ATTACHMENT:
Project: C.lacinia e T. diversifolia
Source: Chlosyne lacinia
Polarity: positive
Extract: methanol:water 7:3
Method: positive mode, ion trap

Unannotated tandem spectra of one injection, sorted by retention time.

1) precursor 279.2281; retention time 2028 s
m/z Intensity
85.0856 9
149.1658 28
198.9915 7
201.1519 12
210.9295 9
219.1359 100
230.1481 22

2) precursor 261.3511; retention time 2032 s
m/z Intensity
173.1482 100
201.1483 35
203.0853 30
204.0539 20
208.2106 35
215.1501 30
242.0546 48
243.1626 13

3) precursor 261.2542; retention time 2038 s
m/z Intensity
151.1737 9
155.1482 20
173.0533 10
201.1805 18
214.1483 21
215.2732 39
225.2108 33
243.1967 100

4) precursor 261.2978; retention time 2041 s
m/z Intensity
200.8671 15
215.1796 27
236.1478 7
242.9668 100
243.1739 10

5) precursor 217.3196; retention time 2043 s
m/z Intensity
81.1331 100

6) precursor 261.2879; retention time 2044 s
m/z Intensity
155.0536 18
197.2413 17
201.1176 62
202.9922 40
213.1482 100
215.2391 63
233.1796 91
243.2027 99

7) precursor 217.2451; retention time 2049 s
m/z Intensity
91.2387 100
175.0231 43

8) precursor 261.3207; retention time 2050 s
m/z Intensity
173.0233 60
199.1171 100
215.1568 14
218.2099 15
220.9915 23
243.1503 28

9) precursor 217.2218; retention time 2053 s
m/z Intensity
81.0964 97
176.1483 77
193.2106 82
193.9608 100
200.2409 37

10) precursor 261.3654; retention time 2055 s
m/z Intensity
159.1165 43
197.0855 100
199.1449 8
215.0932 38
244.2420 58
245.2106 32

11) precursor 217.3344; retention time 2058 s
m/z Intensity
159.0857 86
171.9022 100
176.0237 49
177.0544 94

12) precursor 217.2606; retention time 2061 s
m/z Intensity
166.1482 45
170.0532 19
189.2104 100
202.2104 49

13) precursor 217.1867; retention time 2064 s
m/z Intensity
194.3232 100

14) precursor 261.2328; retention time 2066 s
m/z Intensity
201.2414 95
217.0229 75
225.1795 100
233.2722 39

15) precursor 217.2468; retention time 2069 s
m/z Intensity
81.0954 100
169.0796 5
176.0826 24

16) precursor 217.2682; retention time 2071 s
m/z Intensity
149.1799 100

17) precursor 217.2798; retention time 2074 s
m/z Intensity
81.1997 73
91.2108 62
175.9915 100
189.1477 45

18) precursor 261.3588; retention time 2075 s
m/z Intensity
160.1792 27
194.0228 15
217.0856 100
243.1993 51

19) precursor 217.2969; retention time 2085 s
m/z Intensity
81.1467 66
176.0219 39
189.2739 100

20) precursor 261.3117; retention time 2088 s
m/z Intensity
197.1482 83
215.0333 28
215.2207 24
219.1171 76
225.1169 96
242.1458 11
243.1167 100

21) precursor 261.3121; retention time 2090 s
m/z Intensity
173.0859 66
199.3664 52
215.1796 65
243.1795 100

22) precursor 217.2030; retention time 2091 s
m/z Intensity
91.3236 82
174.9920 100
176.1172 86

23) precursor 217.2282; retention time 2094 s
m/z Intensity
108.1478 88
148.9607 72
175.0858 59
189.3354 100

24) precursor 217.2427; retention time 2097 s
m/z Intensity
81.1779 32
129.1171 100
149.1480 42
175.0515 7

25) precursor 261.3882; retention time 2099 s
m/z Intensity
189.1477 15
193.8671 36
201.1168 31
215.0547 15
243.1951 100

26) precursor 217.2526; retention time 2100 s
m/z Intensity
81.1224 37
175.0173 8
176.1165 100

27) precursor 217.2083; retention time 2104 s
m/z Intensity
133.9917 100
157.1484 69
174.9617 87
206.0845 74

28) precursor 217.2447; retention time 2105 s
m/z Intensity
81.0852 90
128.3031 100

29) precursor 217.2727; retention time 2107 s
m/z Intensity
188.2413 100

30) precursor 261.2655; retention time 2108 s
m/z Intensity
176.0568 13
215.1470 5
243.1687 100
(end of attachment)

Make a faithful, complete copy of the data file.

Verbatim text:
Project: C.lacinia e T. diversifolia
Source: Chlosyne lacinia
Polarity: positive
Extract: methanol:water 7:3
Method: positive mode, ion trap

Unannotated tandem spectra of one injection, sorted by retention time.

1) precursor 279.2281; retention time 2028 s
m/z Intensity
85.0856 9
149.1658 28
198.9915 7
201.1519 12
210.9295 9
219.1359 100
230.1481 22

2) precursor 261.3511; retention time 2032 s
m/z Intensity
173.1482 100
201.1483 35
203.0853 30
204.0539 20
208.2106 35
215.1501 30
242.0546 48
243.1626 13

3) precursor 261.2542; retention time 2038 s
m/z Intensity
151.1737 9
155.1482 20
173.0533 10
201.1805 18
214.1483 21
215.2732 39
225.2108 33
243.1967 100

4) precursor 261.2978; retention time 2041 s
m/z Intensity
200.8671 15
215.1796 27
236.1478 7
242.9668 100
243.1739 10

5) precursor 217.3196; retention time 2043 s
m/z Intensity
81.1331 100

6) precursor 261.2879; retention time 2044 s
m/z Intensity
155.0536 18
197.2413 17
201.1176 62
202.9922 40
213.1482 100
215.2391 63
233.1796 91
243.2027 99

7) precursor 217.2451; retention time 2049 s
m/z Intensity
91.2387 100
175.0231 43

8) precursor 261.3207; retention time 2050 s
m/z Intensity
173.0233 60
199.1171 100
215.1568 14
218.2099 15
220.9915 23
243.1503 28

9) precursor 217.2218; retention time 2053 s
m/z Intensity
81.0964 97
176.1483 77
193.2106 82
193.9608 100
200.2409 37

10) precursor 261.3654; retention time 2055 s
m/z Intensity
159.1165 43
197.0855 100
199.1449 8
215.0932 38
244.2420 58
245.2106 32

11) precursor 217.3344; retention time 2058 s
m/z Intensity
159.0857 86
171.9022 100
176.0237 49
177.0544 94

12) precursor 217.2606; retention time 2061 s
m/z Intensity
166.1482 45
170.0532 19
189.2104 100
202.2104 49

13) precursor 217.1867; retention time 2064 s
m/z Intensity
194.3232 100

14) precursor 261.2328; retention time 2066 s
m/z Intensity
201.2414 95
217.0229 75
225.1795 100
233.2722 39

15) precursor 217.2468; retention time 2069 s
m/z Intensity
81.0954 100
169.0796 5
176.0826 24

16) precursor 217.2682; retention time 2071 s
m/z Intensity
149.1799 100

17) precursor 217.2798; retention time 2074 s
m/z Intensity
81.1997 73
91.2108 62
175.9915 100
189.1477 45

18) precursor 261.3588; retention time 2075 s
m/z Intensity
160.1792 27
194.0228 15
217.0856 100
243.1993 51

19) precursor 217.2969; retention time 2085 s
m/z Intensity
81.1467 66
176.0219 39
189.2739 100

20) precursor 261.3117; retention time 2088 s
m/z Intensity
197.1482 83
215.0333 28
215.2207 24
219.1171 76
225.1169 96
242.1458 11
243.1167 100

21) precursor 261.3121; retention time 2090 s
m/z Intensity
173.0859 66
199.3664 52
215.1796 65
243.1795 100

22) precursor 217.2030; retention time 2091 s
m/z Intensity
91.3236 82
174.9920 100
176.1172 86

23) precursor 217.2282; retention time 2094 s
m/z Intensity
108.1478 88
148.9607 72
175.0858 59
189.3354 100

24) precursor 217.2427; retention time 2097 s
m/z Intensity
81.1779 32
129.1171 100
149.1480 42
175.0515 7

25) precursor 261.3882; retention time 2099 s
m/z Intensity
189.1477 15
193.8671 36
201.1168 31
215.0547 15
243.1951 100

26) precursor 217.2526; retention time 2100 s
m/z Intensity
81.1224 37
175.0173 8
176.1165 100

27) precursor 217.2083; retention time 2104 s
m/z Intensity
133.9917 100
157.1484 69
174.9617 87
206.0845 74

28) precursor 217.2447; retention time 2105 s
m/z Intensity
81.0852 90
128.3031 100

29) precursor 217.2727; retention time 2107 s
m/z Intensity
188.2413 100

30) precursor 261.2655; retention time 2108 s
m/z Intensity
176.0568 13
215.1470 5
243.1687 100